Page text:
Aces on Bridge — Daily Columns

The Aces on Bridge: Thursday, April 7th, 2011

Vulnerable: East-West

Dealer: South


A 7 2

10 7 5 4 2

K 8

9 8 6


K 6 3

A 9

A 9 6 5 3 2

7 3


J 10 8 5

K 8 6 3

J 7 4

K 5


Q 9 4


Q 10

A Q J 10 4 2


South West North East
1 NT* Pass 2 Pass
2 All pass

*nominally 15-17

Opening Lead: Diamond ace

“If a man, sitting all alone, cannot dream strange things, and make them look like truth, he need never try to write romance.”

— Nathaniel Hawthorne

Today’s deal, from a recent Cavendish tournament, demonstrates that the expert player will frequently break the rules when the situation demands it. In this case, the rule is that when leading a suit, one selects the highest card from a sequence and otherwise leads low.

Whatever no-trump range North-South was using, that South hand seems to fit it. Zia Mahmood duly opened one no-trump and Bob Hamman (North) transferred to two hearts to end the auction. Yes, one no-trump might have been better, but no one did anything silly here.

Marty Fleisher led ace and a second diamond, and Zia won the king and led a heart to the jack and ace. Fleisher continued the good work by leading a third diamond. Zia ruffed in dummy, played a club to the king and ace, then led a second trump. Eric Rodwell (East) won this and could see that he might need to take two spade tricks quickly. So he shifted to the spade 10, hoping for today’s lie of the cards. Zia covered with the queen, and when Fleisher played the king, Zia ducked it, assuming Fleisher held both the king and jack. Back came a second spade, and Zia was down whatever he did now. Had Rodwell shifted to the spade jack, Zia would surely have wrapped up eight tricks by covering the jack with the queen and taking dummy’s ace at once, assuming the 10 to be on his right.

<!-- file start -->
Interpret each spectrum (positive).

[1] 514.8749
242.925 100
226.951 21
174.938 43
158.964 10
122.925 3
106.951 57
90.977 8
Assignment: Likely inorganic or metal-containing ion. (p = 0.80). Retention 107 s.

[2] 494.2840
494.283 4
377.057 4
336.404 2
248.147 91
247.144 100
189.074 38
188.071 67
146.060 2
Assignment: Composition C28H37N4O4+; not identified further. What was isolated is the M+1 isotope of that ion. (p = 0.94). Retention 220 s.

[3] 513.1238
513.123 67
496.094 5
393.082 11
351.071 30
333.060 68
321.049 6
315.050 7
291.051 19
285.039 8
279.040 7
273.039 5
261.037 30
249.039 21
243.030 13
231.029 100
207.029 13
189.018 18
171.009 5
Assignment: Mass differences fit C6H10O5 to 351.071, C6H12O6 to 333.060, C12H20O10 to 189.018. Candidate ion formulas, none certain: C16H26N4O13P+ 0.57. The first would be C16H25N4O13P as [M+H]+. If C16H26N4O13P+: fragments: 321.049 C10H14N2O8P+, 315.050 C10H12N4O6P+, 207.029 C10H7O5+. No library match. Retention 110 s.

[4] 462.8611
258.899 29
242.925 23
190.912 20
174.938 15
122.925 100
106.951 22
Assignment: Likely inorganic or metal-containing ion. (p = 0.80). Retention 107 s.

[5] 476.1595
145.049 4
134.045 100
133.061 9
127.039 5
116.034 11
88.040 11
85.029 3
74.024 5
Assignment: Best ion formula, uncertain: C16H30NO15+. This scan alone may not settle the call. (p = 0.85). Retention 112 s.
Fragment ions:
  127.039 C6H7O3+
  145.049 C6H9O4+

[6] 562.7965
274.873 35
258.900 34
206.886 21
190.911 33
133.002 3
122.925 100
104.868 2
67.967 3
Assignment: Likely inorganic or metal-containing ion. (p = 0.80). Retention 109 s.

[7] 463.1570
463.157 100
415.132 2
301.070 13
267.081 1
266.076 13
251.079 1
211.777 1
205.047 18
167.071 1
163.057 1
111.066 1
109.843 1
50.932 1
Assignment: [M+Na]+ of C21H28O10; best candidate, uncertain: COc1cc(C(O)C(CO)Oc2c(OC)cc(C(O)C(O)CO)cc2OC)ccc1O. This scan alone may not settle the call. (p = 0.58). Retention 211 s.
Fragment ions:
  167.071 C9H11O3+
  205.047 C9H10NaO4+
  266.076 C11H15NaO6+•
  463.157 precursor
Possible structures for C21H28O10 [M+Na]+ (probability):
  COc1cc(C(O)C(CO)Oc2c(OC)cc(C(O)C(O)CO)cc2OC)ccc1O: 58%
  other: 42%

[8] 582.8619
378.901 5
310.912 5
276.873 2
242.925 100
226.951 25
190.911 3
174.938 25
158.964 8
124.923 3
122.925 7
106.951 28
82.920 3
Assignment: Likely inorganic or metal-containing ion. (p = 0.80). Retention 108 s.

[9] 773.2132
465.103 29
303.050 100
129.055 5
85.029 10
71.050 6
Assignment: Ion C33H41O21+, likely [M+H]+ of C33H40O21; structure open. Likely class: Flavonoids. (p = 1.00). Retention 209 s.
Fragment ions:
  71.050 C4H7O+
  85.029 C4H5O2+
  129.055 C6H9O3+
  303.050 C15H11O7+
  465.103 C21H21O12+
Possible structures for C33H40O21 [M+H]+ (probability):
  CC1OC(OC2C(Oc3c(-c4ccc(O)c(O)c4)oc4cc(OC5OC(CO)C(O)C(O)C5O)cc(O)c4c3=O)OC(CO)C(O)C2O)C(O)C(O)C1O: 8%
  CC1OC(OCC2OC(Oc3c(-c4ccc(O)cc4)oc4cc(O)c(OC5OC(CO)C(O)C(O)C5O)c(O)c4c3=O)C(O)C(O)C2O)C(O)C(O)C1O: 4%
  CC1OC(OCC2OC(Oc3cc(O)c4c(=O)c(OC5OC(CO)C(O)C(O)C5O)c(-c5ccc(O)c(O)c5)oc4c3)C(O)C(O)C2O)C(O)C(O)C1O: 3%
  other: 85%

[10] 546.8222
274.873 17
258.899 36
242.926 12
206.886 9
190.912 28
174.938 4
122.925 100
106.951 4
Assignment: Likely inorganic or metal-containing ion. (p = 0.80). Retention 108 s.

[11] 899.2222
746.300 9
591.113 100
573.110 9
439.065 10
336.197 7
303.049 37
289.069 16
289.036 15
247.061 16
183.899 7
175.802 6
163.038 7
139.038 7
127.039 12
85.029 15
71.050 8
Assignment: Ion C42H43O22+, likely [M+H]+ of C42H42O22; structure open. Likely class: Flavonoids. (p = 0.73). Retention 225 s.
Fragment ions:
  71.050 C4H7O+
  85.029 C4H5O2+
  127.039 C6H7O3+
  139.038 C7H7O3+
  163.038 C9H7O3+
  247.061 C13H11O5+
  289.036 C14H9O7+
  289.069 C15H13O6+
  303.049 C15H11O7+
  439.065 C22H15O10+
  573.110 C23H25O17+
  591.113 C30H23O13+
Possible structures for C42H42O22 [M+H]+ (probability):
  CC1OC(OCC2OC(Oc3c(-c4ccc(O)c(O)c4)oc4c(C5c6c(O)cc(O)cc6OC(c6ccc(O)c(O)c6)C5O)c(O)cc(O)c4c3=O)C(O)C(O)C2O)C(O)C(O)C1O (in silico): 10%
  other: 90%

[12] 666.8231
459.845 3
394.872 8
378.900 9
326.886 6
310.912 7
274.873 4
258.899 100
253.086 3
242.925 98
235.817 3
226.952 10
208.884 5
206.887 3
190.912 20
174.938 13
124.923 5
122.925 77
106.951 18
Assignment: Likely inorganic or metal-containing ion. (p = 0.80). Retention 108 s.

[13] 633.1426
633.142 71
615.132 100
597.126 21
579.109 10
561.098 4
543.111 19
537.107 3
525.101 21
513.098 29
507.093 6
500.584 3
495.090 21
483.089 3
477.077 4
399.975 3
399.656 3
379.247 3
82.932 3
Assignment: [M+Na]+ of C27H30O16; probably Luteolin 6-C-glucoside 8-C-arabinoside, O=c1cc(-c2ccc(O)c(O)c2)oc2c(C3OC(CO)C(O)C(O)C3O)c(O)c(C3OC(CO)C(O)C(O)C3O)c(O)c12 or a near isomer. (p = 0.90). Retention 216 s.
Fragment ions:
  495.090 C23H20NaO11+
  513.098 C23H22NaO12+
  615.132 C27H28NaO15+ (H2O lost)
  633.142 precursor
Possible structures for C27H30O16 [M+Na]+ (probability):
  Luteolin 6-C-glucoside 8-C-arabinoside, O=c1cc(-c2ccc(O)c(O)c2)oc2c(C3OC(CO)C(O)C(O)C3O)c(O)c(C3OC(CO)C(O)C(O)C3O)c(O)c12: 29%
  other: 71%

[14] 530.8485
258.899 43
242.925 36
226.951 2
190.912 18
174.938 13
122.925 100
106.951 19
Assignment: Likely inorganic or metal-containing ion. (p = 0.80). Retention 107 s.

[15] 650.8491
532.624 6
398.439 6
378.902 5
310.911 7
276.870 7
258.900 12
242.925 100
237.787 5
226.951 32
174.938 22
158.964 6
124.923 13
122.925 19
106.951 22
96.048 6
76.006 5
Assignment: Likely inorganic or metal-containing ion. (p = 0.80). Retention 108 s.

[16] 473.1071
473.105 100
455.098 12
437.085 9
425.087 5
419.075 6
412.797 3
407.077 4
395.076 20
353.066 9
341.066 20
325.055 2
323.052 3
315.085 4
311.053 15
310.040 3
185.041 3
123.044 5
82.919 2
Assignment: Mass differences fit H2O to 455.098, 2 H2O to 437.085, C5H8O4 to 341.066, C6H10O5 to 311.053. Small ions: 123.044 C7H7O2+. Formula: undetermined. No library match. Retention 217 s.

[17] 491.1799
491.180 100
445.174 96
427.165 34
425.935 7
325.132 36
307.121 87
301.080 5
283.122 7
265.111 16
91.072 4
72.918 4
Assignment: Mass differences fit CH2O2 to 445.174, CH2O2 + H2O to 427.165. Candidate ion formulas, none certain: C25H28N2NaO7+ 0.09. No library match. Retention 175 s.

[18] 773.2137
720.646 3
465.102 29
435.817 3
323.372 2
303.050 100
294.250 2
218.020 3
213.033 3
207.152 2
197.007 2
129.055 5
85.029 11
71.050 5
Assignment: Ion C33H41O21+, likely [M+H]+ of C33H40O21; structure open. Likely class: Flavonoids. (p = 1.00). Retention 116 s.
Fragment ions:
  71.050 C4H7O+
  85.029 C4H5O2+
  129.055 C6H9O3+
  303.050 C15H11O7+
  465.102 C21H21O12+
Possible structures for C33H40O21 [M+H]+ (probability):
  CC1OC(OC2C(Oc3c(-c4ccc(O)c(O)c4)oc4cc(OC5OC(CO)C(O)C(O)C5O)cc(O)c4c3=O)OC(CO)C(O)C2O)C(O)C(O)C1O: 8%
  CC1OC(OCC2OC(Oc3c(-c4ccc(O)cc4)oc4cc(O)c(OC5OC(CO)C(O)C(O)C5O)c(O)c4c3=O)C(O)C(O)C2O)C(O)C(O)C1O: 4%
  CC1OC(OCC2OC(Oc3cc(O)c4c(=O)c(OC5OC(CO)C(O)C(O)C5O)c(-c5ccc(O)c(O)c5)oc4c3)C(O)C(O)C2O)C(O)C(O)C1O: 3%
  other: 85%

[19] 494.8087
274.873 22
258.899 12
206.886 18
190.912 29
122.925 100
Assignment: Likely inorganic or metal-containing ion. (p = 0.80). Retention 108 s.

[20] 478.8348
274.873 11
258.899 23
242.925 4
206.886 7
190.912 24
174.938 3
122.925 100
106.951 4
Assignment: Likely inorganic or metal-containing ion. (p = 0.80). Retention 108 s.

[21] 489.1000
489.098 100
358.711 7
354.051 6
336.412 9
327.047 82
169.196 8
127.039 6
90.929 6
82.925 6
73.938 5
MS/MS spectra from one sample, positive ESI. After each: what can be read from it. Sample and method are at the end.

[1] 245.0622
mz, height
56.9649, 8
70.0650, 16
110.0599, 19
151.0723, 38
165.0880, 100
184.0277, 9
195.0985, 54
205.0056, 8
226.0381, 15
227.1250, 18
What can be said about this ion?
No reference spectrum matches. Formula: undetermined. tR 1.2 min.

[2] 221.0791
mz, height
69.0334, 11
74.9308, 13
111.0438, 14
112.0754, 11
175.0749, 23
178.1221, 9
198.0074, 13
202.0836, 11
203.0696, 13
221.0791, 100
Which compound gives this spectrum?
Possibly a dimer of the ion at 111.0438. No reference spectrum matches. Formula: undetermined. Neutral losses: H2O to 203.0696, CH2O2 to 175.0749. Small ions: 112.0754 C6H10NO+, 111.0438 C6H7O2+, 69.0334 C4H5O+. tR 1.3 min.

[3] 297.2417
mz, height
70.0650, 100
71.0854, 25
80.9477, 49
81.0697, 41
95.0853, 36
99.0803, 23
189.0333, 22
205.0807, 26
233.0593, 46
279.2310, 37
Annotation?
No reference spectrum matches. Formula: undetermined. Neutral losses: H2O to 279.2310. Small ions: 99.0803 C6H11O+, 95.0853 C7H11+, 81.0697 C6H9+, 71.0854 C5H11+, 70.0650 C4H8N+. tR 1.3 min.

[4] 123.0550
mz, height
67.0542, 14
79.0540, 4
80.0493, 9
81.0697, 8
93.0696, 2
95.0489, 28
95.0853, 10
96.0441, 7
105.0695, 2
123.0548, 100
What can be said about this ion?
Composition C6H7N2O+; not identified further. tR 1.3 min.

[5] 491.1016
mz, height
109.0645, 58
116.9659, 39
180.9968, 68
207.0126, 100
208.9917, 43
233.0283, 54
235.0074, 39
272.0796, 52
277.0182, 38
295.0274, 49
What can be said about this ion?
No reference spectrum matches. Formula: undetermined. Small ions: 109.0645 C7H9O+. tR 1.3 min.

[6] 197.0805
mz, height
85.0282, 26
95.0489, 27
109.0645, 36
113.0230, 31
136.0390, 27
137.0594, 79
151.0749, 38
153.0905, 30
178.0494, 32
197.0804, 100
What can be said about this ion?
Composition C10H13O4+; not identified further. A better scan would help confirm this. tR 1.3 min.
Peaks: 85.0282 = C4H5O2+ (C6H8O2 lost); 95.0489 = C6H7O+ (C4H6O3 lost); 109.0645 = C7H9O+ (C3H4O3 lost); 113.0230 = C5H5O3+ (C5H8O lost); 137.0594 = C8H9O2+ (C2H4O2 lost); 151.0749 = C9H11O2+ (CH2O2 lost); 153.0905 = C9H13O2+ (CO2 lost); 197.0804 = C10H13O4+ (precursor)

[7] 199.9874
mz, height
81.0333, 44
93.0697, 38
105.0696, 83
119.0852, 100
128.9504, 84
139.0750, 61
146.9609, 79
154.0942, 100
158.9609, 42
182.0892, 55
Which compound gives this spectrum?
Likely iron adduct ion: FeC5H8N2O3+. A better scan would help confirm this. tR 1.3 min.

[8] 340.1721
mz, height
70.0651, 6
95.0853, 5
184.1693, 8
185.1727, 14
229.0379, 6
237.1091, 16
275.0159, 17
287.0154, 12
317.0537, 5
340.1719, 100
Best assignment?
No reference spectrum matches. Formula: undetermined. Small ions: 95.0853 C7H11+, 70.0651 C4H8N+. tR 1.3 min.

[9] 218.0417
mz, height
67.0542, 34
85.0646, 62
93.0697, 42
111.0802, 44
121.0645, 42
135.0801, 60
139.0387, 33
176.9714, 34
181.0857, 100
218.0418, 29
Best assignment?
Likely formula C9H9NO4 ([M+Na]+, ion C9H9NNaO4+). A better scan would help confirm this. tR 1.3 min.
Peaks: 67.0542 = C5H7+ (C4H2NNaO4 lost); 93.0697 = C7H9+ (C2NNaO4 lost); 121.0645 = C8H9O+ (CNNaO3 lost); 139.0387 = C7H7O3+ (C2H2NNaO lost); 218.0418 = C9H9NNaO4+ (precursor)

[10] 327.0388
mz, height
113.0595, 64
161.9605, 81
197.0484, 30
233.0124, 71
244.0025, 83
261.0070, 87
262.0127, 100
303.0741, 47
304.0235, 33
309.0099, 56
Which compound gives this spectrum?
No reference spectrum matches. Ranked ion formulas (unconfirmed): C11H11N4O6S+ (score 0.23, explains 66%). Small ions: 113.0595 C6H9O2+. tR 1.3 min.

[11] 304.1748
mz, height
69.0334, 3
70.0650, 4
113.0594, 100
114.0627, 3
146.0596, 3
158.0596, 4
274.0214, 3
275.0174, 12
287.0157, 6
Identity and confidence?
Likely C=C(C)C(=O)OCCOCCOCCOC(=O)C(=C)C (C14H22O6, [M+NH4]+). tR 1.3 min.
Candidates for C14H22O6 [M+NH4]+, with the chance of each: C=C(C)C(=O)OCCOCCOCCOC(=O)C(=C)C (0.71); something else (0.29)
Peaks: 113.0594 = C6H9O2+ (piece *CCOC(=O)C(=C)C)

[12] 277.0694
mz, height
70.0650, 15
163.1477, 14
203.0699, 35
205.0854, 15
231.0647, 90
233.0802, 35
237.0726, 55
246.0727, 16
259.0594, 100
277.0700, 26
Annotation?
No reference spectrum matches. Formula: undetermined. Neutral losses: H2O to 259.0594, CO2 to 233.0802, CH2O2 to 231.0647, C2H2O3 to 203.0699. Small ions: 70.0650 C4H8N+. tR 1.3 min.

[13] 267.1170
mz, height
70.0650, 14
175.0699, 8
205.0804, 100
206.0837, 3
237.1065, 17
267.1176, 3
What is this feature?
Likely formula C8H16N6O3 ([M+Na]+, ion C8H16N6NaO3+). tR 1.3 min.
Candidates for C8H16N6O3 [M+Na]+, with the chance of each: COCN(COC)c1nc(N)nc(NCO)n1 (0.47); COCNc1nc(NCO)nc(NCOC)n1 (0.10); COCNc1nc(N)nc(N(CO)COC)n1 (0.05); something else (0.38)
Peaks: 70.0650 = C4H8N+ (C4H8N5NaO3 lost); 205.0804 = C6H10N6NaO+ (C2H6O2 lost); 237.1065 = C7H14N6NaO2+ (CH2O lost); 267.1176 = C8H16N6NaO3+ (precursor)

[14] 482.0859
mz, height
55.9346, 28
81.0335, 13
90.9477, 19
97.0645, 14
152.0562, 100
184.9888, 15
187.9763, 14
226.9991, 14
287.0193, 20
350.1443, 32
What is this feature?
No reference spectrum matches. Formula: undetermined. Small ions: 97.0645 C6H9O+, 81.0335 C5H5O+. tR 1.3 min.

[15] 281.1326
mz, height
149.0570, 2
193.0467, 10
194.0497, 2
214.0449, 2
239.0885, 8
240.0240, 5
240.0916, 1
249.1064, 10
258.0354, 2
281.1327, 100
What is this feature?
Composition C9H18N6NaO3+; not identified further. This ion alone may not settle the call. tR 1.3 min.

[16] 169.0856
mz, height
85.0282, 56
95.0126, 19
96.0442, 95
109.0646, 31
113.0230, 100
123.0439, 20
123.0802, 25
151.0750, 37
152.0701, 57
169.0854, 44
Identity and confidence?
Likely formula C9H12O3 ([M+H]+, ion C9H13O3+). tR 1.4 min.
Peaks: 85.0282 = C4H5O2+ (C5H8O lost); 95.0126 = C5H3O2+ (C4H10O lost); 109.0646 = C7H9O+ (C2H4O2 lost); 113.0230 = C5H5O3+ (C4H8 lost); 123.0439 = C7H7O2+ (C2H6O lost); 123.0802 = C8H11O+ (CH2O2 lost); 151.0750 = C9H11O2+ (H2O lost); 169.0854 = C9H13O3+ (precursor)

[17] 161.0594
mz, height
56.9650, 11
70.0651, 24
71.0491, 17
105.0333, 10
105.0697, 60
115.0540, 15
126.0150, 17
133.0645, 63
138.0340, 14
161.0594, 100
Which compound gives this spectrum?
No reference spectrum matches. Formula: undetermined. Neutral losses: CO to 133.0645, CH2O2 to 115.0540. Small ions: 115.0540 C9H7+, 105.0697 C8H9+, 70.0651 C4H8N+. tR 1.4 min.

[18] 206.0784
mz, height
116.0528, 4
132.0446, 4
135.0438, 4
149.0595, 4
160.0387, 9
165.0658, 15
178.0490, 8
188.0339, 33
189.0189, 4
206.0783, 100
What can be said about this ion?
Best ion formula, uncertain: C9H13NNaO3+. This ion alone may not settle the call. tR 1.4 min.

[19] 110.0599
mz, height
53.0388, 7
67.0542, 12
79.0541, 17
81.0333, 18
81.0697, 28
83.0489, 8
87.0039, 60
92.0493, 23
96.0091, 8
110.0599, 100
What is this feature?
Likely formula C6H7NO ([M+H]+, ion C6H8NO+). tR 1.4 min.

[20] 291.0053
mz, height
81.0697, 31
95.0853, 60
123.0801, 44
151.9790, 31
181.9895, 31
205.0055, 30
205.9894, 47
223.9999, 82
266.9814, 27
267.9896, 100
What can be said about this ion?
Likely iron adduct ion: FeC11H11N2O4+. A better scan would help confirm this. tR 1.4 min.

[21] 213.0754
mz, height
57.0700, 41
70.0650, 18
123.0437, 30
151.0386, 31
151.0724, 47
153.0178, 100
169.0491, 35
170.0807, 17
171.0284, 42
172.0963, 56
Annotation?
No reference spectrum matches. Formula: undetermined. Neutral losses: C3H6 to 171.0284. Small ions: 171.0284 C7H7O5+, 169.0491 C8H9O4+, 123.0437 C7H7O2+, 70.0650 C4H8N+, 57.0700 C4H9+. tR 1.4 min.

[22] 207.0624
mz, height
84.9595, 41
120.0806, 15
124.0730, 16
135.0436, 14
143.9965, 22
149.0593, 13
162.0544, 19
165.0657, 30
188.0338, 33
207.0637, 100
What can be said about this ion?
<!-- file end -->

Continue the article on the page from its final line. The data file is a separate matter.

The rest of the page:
South holds:

K 6 3
A 9
A 9 6 5 3 2
7 3


South West North East
1 1
2 Pass 2 Pass
2 NT Pass 3 Pass
ANSWER: The combination of the cue-bid and raise from your partner is game-forcing and suggests doubt about strain or level. Since you have an opening bid, six diamonds, and both a heart and spade control, you have nothing to be ashamed of. Start by cue-bidding three hearts and prepare to bid on past three no-trump if necessary.


For details of Bobby Wolff’s autobiography, The Lone Wolff, contact If you would like to contact Bobby Wolff, please leave a comment at this blog. Reproduced with permission of United Feature Syndicate, Inc., Copyright 2011. If you are interested in reprinting The Aces on Bridge column, contact